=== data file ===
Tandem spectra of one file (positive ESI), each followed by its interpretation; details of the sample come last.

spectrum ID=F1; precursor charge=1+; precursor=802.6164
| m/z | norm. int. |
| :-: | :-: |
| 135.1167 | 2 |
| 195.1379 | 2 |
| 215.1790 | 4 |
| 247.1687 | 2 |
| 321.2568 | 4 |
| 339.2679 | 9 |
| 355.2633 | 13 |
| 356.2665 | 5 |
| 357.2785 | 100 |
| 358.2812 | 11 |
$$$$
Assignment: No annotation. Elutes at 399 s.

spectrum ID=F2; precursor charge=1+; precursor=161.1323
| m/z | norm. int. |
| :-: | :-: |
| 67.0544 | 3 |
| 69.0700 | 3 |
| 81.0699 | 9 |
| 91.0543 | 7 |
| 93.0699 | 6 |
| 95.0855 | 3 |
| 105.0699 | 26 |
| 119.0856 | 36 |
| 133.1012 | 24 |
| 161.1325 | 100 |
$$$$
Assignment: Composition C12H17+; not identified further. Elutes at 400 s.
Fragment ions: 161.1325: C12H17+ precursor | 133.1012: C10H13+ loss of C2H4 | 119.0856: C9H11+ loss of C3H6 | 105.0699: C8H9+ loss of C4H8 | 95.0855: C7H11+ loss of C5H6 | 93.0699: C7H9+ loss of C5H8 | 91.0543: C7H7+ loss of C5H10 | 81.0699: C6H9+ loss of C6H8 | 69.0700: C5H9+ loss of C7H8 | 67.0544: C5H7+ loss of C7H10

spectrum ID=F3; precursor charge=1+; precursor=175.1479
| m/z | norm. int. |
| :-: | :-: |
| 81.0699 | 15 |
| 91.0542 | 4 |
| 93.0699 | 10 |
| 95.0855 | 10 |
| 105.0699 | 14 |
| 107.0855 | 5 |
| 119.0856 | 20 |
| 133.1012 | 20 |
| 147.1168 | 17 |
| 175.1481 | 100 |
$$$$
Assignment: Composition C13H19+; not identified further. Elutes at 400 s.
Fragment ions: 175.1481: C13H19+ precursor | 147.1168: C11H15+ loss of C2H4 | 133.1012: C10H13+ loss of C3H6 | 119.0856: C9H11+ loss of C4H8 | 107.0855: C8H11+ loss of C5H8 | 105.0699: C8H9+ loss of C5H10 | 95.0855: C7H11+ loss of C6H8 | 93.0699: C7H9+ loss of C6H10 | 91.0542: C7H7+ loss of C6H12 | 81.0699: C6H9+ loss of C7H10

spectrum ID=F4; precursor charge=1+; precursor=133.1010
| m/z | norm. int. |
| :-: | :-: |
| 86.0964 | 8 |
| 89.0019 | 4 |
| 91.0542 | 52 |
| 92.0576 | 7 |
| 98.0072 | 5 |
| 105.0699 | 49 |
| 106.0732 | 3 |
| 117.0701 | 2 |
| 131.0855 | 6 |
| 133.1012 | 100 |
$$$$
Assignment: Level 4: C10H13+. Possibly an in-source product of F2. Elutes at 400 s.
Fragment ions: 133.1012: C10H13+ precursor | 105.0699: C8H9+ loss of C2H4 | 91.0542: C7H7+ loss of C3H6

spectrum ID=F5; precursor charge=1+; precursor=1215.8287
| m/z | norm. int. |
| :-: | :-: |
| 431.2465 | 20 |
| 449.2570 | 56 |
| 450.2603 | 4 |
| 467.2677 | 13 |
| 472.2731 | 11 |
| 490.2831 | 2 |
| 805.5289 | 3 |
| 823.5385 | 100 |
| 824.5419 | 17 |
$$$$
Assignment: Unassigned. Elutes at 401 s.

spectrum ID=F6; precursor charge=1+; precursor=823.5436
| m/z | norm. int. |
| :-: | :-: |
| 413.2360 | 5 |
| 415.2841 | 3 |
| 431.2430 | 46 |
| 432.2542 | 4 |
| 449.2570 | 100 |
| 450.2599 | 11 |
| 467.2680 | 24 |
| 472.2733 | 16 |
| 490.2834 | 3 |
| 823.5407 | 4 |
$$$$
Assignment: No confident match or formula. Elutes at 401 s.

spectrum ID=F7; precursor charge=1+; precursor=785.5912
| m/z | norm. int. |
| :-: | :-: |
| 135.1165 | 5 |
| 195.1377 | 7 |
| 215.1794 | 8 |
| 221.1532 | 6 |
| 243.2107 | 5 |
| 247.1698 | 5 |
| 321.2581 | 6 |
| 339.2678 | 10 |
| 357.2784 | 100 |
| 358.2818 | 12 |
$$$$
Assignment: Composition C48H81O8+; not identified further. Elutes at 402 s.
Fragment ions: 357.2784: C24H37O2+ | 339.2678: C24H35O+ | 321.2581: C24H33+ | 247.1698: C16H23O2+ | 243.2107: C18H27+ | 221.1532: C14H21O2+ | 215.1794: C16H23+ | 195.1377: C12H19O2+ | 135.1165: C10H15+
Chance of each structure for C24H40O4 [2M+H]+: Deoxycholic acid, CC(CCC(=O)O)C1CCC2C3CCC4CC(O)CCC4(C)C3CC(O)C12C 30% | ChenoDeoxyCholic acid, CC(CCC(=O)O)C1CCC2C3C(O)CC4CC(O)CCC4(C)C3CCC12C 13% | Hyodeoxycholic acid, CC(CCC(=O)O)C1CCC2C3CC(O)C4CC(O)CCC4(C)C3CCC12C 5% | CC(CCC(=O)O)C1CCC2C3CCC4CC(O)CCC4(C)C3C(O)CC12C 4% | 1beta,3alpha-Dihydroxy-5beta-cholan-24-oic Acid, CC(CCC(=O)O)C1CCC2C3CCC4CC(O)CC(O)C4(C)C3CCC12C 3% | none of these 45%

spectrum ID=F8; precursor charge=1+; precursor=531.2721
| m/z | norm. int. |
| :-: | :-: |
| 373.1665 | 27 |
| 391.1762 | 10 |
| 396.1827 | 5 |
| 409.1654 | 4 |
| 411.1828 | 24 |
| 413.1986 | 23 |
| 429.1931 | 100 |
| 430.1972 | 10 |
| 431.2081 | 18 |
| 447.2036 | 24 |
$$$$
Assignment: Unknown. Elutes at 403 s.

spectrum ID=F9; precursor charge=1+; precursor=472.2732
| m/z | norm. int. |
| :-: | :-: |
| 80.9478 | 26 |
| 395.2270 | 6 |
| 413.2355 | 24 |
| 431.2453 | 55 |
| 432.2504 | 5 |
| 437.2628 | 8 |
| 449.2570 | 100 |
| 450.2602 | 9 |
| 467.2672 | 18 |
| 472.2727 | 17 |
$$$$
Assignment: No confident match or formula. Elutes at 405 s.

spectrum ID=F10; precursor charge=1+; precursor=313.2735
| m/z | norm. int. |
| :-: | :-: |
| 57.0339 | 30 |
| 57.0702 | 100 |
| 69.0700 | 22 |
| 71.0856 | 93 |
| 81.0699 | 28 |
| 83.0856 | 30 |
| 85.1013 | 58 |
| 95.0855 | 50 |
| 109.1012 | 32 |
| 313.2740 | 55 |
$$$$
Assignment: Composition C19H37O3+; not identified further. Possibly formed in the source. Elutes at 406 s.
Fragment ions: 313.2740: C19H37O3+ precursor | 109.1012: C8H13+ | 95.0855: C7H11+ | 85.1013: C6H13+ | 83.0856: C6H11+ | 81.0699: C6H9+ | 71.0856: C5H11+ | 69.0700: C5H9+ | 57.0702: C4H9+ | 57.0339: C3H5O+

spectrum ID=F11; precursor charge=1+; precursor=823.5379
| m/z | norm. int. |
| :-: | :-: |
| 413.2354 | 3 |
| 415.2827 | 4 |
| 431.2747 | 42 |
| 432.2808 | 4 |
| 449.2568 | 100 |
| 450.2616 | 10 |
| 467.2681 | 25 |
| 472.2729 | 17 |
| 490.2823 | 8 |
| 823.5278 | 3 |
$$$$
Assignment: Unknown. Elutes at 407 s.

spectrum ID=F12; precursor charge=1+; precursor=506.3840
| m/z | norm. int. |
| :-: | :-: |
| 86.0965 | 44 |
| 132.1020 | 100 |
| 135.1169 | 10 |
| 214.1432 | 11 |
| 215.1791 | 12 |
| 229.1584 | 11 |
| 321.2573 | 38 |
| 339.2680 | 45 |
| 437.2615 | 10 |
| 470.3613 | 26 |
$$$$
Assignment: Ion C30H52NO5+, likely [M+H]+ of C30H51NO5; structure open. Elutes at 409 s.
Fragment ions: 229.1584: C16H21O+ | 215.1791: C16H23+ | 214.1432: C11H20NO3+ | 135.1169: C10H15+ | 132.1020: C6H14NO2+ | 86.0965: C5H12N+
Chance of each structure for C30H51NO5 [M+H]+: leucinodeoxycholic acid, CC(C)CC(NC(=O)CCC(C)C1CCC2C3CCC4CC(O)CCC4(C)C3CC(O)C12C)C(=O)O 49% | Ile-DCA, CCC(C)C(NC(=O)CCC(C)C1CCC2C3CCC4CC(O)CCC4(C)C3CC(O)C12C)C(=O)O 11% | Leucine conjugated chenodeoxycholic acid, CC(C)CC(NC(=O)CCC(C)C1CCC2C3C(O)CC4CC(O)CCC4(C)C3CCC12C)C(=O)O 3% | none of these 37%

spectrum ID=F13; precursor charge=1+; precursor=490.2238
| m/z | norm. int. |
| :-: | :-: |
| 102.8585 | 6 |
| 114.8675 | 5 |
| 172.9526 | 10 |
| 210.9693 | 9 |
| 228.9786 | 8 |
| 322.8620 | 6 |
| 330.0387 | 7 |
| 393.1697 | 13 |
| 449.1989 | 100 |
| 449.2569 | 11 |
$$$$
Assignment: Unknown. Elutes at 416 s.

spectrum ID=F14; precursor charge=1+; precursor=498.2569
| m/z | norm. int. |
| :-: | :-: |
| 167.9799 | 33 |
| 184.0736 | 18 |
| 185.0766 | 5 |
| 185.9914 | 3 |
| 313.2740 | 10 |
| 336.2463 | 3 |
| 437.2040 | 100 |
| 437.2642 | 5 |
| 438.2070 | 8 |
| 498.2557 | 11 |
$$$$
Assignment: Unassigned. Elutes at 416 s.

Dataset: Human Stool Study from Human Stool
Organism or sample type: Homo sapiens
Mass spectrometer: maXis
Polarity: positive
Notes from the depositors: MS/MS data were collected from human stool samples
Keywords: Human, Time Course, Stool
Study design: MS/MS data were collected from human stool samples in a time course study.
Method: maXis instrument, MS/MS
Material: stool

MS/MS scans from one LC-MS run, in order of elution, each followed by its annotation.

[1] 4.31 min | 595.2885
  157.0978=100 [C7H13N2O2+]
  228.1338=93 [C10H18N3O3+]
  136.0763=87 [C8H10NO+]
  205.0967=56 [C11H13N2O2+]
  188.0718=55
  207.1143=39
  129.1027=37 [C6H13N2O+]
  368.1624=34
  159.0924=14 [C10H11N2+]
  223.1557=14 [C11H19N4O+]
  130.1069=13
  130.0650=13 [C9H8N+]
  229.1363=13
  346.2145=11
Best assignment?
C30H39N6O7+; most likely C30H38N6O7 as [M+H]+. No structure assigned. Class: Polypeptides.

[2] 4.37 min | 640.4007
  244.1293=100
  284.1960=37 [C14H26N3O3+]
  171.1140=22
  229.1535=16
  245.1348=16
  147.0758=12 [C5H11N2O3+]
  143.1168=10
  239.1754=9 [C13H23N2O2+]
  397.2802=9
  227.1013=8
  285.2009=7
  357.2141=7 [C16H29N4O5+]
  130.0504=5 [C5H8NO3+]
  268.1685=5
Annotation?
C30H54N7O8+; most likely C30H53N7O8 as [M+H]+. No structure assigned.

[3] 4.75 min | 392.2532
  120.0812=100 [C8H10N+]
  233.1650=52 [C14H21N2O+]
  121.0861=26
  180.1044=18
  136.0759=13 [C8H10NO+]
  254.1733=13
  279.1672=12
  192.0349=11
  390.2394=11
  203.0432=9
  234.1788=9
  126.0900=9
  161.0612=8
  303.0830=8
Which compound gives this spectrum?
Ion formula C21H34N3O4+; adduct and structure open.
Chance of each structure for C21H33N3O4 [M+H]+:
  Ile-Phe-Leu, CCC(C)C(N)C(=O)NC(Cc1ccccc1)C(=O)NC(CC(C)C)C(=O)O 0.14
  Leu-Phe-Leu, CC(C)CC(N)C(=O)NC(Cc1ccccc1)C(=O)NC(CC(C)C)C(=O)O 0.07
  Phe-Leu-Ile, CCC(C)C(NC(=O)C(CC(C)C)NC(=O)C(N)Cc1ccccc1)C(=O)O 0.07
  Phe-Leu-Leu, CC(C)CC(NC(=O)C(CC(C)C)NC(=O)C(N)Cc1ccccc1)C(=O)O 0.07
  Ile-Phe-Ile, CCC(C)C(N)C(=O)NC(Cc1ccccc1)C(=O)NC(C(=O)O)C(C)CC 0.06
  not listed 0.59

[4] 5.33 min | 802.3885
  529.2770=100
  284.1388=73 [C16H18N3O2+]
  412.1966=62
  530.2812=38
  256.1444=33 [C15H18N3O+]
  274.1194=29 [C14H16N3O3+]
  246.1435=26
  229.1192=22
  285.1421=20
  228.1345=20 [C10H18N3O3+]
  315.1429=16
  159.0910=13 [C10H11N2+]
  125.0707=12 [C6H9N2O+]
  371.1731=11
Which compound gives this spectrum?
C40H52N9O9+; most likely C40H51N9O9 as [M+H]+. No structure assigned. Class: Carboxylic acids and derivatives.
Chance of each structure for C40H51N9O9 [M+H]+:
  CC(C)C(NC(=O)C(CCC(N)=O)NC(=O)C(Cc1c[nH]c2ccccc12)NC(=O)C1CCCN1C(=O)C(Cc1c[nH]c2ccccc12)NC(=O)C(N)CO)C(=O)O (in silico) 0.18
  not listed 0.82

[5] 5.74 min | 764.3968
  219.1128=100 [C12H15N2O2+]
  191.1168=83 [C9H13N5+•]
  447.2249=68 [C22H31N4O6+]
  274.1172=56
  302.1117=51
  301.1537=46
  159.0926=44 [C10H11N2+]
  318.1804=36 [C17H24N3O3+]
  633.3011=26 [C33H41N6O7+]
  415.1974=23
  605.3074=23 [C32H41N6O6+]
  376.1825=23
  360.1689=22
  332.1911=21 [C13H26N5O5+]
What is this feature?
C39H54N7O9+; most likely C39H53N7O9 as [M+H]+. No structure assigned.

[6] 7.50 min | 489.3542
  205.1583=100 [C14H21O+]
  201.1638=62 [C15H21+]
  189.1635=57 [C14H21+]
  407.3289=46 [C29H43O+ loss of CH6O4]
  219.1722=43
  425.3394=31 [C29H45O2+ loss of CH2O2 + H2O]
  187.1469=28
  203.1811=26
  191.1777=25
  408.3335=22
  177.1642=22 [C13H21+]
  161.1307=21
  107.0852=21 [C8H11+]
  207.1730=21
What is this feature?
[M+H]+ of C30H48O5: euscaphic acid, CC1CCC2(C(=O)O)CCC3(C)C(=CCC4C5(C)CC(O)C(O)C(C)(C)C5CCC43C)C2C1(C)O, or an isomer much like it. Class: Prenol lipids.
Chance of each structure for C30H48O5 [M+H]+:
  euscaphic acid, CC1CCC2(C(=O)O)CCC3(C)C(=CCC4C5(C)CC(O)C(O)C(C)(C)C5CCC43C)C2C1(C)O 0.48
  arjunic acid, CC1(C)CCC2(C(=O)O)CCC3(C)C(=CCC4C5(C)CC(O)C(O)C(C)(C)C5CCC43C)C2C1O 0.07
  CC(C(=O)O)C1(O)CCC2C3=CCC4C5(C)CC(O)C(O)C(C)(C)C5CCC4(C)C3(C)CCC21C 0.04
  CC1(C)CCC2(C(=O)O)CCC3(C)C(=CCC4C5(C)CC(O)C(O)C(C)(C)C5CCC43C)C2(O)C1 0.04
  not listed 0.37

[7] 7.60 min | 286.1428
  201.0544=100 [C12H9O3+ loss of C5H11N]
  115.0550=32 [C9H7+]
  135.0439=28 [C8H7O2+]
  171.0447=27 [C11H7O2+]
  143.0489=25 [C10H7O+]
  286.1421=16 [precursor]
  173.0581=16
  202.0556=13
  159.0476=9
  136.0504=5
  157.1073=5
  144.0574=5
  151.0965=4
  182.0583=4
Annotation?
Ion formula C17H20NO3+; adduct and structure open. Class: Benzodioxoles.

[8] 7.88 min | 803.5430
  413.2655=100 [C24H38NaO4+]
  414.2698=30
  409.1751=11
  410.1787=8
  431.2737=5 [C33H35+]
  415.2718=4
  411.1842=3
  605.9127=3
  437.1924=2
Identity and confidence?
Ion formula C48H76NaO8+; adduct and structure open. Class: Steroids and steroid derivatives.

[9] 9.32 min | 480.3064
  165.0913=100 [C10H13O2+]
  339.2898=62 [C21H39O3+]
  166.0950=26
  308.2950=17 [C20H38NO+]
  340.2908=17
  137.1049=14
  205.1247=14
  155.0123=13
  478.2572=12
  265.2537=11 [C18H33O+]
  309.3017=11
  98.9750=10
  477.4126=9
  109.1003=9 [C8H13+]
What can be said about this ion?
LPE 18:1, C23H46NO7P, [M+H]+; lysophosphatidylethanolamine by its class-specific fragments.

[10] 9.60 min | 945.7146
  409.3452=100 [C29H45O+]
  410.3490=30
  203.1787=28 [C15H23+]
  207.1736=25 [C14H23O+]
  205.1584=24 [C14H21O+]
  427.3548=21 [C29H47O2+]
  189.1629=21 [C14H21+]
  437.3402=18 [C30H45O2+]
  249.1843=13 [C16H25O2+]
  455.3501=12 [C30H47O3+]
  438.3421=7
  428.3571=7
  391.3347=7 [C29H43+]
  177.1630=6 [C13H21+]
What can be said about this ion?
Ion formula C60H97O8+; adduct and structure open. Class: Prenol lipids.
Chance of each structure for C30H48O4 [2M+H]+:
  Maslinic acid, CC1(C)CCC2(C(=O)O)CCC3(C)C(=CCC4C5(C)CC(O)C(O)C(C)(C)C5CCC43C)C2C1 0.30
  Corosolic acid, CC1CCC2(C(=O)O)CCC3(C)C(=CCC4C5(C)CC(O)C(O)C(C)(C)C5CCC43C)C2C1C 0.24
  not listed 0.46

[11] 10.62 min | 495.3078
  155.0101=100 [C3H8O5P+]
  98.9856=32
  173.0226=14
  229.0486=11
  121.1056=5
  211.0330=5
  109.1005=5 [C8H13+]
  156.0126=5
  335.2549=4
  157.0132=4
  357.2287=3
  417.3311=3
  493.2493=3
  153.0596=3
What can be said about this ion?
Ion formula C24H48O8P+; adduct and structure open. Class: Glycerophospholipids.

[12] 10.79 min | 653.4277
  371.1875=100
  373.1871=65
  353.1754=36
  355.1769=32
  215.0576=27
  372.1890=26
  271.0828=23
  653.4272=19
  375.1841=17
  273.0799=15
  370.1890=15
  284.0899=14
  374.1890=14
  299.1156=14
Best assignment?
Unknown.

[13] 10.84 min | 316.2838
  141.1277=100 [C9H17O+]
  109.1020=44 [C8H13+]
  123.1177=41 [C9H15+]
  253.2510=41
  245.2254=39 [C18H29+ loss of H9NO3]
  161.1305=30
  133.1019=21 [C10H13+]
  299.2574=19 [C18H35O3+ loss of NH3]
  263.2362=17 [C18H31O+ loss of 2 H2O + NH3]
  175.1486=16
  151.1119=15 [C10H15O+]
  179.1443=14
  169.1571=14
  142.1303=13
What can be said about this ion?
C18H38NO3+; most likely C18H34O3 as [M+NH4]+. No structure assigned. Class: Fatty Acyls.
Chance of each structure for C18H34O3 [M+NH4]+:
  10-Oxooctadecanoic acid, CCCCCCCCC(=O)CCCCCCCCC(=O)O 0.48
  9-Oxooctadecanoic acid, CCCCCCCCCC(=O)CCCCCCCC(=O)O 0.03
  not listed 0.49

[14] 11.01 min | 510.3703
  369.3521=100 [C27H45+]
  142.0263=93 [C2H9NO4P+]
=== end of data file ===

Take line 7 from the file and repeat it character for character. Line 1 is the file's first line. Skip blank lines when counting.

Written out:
| 215.1790 | 4 |